- Using stolen identifying information to apply for or complete an application for a debit or credit card
- Obtaining government-issued documents with stolen identifying information
- Possessing identifying information with the intent to obtain something of value or to make a financial payment
- Using stolen identifying information to obtain something of value or to make a monetary payment
- Making or submitting as true a fraudulent document or financial device with someone else’s information with the intention to defraud
Identifying information can be anything from someone’s name to their social security number. Other pieces of identifying information can include a date of birth, passwords, driver’s license number, passport number or biometric data.
Identity theft is a class 4 felony. You will be sentenced to harsher penalties than what is typically handed down for a class 4 felony. According to the statutes, you will be required to be sentenced to at least a minimum of four years, but up to 12 years behind bars.
Colorado’s Forgery Laws
Forgery is the act of possessing, creating or passing as true an altered document with the intent to deceive. Forgery is charged in two ways: forgery and second-degree forgery. How you are charged will depend on the type of documents used to commit the offense. To be charged with forgery, the falsified document must have been of legal significance. These documents can include but are not limited to:
- Stock certificates
- Lottery tickets
- Public records
Forgery is a class 5 felony punishable by one to three years in prison and a fine between $1,000 and $100,000.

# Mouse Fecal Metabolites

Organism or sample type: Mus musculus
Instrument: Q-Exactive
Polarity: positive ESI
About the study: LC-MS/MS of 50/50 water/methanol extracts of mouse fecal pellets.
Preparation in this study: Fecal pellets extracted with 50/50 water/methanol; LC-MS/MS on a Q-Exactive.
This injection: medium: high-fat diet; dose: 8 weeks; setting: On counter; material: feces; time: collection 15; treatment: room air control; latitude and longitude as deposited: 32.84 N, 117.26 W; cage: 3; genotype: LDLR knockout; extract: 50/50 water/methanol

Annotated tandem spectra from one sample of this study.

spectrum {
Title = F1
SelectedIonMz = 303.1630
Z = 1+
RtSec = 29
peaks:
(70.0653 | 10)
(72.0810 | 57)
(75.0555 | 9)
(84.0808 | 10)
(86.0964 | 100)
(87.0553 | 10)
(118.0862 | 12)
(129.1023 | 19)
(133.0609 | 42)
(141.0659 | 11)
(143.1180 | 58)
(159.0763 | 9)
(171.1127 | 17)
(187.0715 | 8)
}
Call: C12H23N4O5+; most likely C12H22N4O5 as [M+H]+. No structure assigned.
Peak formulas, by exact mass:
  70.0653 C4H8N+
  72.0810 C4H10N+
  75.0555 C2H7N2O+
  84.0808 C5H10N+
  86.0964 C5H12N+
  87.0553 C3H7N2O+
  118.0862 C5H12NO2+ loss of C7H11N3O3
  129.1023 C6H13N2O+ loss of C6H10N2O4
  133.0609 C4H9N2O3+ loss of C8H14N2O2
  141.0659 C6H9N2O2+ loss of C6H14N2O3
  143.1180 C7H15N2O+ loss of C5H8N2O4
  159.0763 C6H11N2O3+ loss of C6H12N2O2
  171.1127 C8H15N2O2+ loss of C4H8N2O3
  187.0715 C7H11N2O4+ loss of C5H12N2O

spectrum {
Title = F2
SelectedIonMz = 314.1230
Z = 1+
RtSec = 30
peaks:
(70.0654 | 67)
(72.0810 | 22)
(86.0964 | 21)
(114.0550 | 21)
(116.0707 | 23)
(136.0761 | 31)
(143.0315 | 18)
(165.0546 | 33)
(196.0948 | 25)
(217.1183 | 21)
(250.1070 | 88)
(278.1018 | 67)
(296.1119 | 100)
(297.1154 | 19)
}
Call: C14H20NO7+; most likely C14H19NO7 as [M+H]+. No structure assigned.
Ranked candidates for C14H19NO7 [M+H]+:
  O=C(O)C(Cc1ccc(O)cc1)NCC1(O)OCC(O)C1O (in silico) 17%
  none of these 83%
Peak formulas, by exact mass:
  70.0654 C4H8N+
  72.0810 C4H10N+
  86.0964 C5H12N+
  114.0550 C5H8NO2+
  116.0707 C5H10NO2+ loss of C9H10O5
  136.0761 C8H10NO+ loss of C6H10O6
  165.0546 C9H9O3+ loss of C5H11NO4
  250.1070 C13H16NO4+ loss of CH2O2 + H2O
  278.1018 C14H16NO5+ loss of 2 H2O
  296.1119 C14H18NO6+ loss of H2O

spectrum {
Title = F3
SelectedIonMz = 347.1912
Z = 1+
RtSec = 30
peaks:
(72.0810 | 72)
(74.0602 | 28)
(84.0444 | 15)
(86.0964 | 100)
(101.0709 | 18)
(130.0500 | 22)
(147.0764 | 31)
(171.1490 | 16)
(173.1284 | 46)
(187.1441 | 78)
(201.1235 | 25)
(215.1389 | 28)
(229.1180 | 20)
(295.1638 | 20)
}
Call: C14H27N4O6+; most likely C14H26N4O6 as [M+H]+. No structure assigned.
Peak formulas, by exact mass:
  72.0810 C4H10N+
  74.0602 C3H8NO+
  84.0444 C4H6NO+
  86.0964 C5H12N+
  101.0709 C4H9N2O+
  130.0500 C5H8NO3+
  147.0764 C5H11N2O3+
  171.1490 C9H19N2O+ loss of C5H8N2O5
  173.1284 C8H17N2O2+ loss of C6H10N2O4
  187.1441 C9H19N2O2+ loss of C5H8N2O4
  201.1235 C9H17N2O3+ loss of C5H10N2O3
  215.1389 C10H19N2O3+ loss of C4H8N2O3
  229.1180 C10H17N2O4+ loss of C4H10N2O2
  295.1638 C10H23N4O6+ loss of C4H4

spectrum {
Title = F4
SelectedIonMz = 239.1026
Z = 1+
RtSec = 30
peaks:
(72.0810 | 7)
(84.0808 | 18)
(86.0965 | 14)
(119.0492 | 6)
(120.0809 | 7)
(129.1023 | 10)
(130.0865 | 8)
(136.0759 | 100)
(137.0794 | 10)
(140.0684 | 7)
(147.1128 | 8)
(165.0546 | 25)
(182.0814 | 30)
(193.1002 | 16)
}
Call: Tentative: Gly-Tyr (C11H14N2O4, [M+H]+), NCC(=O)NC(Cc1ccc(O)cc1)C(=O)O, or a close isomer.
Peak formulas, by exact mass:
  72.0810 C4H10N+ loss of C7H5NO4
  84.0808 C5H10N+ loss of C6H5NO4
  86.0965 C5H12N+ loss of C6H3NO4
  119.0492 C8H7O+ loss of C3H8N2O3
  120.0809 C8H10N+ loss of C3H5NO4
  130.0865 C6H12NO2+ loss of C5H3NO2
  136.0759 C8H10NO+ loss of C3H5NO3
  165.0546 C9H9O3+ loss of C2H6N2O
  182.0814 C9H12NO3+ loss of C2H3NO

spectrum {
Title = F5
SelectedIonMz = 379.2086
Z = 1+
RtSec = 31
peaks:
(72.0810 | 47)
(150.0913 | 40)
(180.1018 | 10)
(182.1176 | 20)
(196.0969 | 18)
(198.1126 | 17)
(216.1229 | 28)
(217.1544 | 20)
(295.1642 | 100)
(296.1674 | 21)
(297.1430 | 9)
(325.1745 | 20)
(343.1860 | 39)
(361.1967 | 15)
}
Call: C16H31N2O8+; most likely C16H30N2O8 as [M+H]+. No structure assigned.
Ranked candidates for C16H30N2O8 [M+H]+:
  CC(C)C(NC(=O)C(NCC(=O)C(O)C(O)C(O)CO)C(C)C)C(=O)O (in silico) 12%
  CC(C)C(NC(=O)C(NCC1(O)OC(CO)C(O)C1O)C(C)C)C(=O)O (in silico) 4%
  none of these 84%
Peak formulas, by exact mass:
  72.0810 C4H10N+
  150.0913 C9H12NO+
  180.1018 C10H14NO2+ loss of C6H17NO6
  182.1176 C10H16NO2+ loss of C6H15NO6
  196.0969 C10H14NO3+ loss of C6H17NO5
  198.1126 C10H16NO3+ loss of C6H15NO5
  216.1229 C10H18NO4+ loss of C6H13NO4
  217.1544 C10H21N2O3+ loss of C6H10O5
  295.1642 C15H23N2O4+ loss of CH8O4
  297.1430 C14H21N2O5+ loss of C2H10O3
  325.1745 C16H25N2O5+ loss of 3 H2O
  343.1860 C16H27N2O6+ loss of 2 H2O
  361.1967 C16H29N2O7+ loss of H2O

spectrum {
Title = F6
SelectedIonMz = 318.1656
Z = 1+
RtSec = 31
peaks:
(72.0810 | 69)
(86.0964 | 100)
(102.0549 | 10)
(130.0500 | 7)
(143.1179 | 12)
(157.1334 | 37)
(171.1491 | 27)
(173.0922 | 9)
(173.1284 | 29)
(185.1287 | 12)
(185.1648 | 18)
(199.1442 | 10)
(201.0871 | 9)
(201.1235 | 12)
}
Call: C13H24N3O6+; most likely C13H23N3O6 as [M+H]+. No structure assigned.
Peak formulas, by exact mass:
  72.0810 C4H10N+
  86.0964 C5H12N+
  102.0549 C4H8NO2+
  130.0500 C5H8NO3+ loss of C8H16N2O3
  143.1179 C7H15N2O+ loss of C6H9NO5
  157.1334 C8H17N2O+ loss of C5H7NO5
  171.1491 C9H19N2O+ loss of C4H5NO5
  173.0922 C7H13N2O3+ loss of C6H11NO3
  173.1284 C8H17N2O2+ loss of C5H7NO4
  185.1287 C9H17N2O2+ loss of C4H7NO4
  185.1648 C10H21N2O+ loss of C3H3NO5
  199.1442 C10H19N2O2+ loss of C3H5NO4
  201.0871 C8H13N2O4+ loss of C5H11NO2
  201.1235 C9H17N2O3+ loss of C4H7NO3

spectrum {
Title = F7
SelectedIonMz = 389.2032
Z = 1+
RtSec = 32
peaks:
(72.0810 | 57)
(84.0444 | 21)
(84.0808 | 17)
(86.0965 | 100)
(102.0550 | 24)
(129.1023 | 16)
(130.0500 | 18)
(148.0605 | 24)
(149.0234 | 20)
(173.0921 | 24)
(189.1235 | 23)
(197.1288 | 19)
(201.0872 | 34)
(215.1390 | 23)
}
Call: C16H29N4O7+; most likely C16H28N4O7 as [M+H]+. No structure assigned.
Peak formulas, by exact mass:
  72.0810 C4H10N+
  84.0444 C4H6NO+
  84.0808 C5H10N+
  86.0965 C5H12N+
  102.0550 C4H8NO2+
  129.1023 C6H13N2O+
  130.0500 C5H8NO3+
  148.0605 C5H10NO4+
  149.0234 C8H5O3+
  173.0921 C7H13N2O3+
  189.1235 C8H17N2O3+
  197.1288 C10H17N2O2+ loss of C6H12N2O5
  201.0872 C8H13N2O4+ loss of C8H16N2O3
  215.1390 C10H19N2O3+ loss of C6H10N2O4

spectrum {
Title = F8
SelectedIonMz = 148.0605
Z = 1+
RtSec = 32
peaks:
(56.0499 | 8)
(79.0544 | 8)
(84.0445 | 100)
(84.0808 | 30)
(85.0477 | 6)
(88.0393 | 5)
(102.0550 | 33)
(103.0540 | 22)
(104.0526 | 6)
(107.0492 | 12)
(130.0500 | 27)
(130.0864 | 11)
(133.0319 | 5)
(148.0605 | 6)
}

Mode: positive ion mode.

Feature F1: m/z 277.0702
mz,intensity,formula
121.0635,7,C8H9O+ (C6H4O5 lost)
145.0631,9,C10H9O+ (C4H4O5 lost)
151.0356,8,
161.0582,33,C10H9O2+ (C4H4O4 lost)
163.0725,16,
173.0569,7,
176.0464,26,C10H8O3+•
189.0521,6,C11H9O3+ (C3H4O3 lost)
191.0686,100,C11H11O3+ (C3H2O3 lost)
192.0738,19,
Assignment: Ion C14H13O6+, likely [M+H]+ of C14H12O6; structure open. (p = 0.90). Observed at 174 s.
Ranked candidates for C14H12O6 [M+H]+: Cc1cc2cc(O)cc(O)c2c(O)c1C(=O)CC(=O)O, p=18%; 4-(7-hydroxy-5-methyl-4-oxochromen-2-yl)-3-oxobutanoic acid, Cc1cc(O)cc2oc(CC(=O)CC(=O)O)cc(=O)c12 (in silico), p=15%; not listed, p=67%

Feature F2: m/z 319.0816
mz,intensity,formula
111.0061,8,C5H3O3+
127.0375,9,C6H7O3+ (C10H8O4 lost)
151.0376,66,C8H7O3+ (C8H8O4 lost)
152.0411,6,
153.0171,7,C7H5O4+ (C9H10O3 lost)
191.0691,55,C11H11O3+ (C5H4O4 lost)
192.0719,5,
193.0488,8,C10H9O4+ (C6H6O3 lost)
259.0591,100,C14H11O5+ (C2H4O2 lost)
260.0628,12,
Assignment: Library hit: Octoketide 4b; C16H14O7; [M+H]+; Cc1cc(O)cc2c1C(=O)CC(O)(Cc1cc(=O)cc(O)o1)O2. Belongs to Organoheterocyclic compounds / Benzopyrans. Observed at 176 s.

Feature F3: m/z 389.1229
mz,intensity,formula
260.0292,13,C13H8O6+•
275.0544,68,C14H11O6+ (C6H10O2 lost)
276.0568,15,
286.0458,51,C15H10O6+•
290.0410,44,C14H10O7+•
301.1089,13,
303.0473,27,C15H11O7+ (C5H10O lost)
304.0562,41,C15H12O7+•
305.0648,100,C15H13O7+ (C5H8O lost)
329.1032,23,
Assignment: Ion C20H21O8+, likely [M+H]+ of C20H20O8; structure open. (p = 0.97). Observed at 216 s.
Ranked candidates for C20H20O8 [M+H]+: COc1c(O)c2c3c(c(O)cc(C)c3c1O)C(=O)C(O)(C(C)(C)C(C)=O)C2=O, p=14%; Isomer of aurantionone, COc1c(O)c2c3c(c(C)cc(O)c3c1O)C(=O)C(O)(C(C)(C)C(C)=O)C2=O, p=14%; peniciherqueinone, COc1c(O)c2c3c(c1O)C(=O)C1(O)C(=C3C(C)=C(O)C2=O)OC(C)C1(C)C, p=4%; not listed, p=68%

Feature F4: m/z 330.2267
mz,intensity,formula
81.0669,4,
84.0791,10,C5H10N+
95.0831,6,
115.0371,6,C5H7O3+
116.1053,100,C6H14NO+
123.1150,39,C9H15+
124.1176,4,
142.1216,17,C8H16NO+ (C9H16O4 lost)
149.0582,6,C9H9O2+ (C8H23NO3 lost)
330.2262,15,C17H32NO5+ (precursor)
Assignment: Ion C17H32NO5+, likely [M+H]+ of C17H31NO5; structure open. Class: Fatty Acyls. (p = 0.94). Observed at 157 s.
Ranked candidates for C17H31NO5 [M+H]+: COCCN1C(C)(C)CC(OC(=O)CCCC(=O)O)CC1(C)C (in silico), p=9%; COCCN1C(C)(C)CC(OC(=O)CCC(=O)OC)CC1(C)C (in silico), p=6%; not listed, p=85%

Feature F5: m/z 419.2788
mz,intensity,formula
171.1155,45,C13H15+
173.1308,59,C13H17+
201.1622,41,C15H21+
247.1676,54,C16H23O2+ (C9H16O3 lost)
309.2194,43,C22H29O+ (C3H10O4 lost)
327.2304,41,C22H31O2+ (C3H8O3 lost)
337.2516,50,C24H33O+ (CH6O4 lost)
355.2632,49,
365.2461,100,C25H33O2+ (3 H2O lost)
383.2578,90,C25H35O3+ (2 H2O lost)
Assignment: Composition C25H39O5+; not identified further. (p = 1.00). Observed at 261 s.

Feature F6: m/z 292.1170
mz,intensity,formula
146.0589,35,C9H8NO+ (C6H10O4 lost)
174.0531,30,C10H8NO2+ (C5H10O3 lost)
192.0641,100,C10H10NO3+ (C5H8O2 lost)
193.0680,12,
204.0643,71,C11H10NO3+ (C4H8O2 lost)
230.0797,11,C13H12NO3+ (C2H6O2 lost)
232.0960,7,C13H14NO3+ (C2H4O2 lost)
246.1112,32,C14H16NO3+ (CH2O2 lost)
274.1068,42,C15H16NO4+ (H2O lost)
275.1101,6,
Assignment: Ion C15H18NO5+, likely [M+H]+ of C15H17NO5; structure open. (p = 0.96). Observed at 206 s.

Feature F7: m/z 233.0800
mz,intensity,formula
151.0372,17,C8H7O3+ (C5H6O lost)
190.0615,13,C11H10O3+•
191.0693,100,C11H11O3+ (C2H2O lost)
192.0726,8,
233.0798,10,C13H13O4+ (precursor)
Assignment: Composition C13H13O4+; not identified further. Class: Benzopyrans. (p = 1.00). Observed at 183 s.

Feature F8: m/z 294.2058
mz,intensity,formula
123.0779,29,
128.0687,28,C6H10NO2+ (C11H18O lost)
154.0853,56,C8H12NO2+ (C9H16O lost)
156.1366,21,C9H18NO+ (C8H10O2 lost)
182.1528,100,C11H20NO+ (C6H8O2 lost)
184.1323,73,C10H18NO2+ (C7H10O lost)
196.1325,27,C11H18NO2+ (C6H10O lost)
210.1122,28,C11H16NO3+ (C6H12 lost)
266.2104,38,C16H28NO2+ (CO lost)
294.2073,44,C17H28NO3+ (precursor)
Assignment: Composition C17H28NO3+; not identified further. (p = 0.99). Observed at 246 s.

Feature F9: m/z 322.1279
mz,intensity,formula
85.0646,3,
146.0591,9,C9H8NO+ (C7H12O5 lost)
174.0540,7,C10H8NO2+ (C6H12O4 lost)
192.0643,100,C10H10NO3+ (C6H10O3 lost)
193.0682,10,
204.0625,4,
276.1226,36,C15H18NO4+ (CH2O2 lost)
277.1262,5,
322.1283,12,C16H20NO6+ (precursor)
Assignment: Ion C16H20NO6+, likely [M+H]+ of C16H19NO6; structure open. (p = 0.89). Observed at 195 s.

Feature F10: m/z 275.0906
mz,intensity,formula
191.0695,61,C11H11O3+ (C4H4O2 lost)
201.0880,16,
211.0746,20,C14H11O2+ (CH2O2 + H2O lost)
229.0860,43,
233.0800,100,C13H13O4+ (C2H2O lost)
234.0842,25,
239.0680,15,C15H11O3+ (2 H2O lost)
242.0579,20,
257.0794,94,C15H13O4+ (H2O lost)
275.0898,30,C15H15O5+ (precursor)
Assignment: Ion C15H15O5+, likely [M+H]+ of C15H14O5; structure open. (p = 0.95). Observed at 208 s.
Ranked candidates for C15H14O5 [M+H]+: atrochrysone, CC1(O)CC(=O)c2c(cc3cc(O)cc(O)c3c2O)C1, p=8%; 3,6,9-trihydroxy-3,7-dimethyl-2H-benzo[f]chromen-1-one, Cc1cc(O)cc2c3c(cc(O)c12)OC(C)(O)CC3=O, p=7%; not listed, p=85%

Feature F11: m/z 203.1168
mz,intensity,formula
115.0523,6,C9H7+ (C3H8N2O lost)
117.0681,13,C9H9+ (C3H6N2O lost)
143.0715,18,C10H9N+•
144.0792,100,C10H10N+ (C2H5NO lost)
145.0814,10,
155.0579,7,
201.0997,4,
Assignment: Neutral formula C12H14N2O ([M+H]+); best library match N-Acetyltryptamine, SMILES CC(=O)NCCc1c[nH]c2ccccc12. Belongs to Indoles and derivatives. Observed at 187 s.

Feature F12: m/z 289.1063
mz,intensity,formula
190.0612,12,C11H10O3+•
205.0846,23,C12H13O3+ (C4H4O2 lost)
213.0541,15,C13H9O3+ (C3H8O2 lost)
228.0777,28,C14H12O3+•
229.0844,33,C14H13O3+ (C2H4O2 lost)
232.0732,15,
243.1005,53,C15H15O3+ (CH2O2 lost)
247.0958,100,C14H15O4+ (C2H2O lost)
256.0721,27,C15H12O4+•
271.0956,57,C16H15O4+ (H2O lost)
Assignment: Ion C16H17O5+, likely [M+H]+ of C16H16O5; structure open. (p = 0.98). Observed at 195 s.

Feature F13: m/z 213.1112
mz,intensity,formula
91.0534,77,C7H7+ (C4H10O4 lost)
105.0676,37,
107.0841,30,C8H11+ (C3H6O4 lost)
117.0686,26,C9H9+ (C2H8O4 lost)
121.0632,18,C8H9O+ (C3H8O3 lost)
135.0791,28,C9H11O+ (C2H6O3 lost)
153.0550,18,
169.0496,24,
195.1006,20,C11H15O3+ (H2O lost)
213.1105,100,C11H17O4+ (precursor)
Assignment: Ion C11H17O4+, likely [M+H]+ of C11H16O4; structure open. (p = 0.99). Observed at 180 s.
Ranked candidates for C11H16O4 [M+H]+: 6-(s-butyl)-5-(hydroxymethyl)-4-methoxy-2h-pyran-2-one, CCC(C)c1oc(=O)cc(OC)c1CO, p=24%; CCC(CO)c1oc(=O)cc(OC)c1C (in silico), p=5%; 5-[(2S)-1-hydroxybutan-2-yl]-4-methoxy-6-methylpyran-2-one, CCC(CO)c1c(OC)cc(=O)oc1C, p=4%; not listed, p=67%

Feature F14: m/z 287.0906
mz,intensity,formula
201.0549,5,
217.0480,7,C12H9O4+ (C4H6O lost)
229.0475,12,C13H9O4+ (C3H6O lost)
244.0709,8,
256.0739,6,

Second-degree forgery involves the same elements as forgery, except the alter document isn’t of legal significance. This can include falsifying medical records, university transcripts or train tickets. Second-degree forgery is a class 1 misdemeanor punishable by six to 18 months in jail, a fine between $500 and $5,000 or both.
Additional Resources for White Collar Crimes
Fraud in Obtaining Property | Colorado Revised Statutes – Follow the link provided to find a list of credit card fraud offenses. You can learn more about the credit card crimes mentioned on this page and find information on other crimes such as purchases on credit to defraud and obtaining credit cards on false statements.
Identity Theft and Related Offenses | Colorado Revised Statutes – Learn more about identity theft by following the link. You can read the precise legal definition of the offense and learn about crimes such as possession of identity theft tools and criminal possession of a financial device.
White Collar Crime Defense Lawyer in Colorado Springs, CO
Legal representation is crucial if you have been charged with a white-collar crime. The attorneys at Law Offices of Clifton Black, PC have nearly a decade of experience defending clients of such offenses. We will evaluate the facts of your case and formulate a defense plan in your best interest.
Call (719) 328-1616 to schedule a time to speak with us more about your case. Law Offices of Clifton Black, PC represents clients in areas such as Colorado Springs, Denver, and Littleton.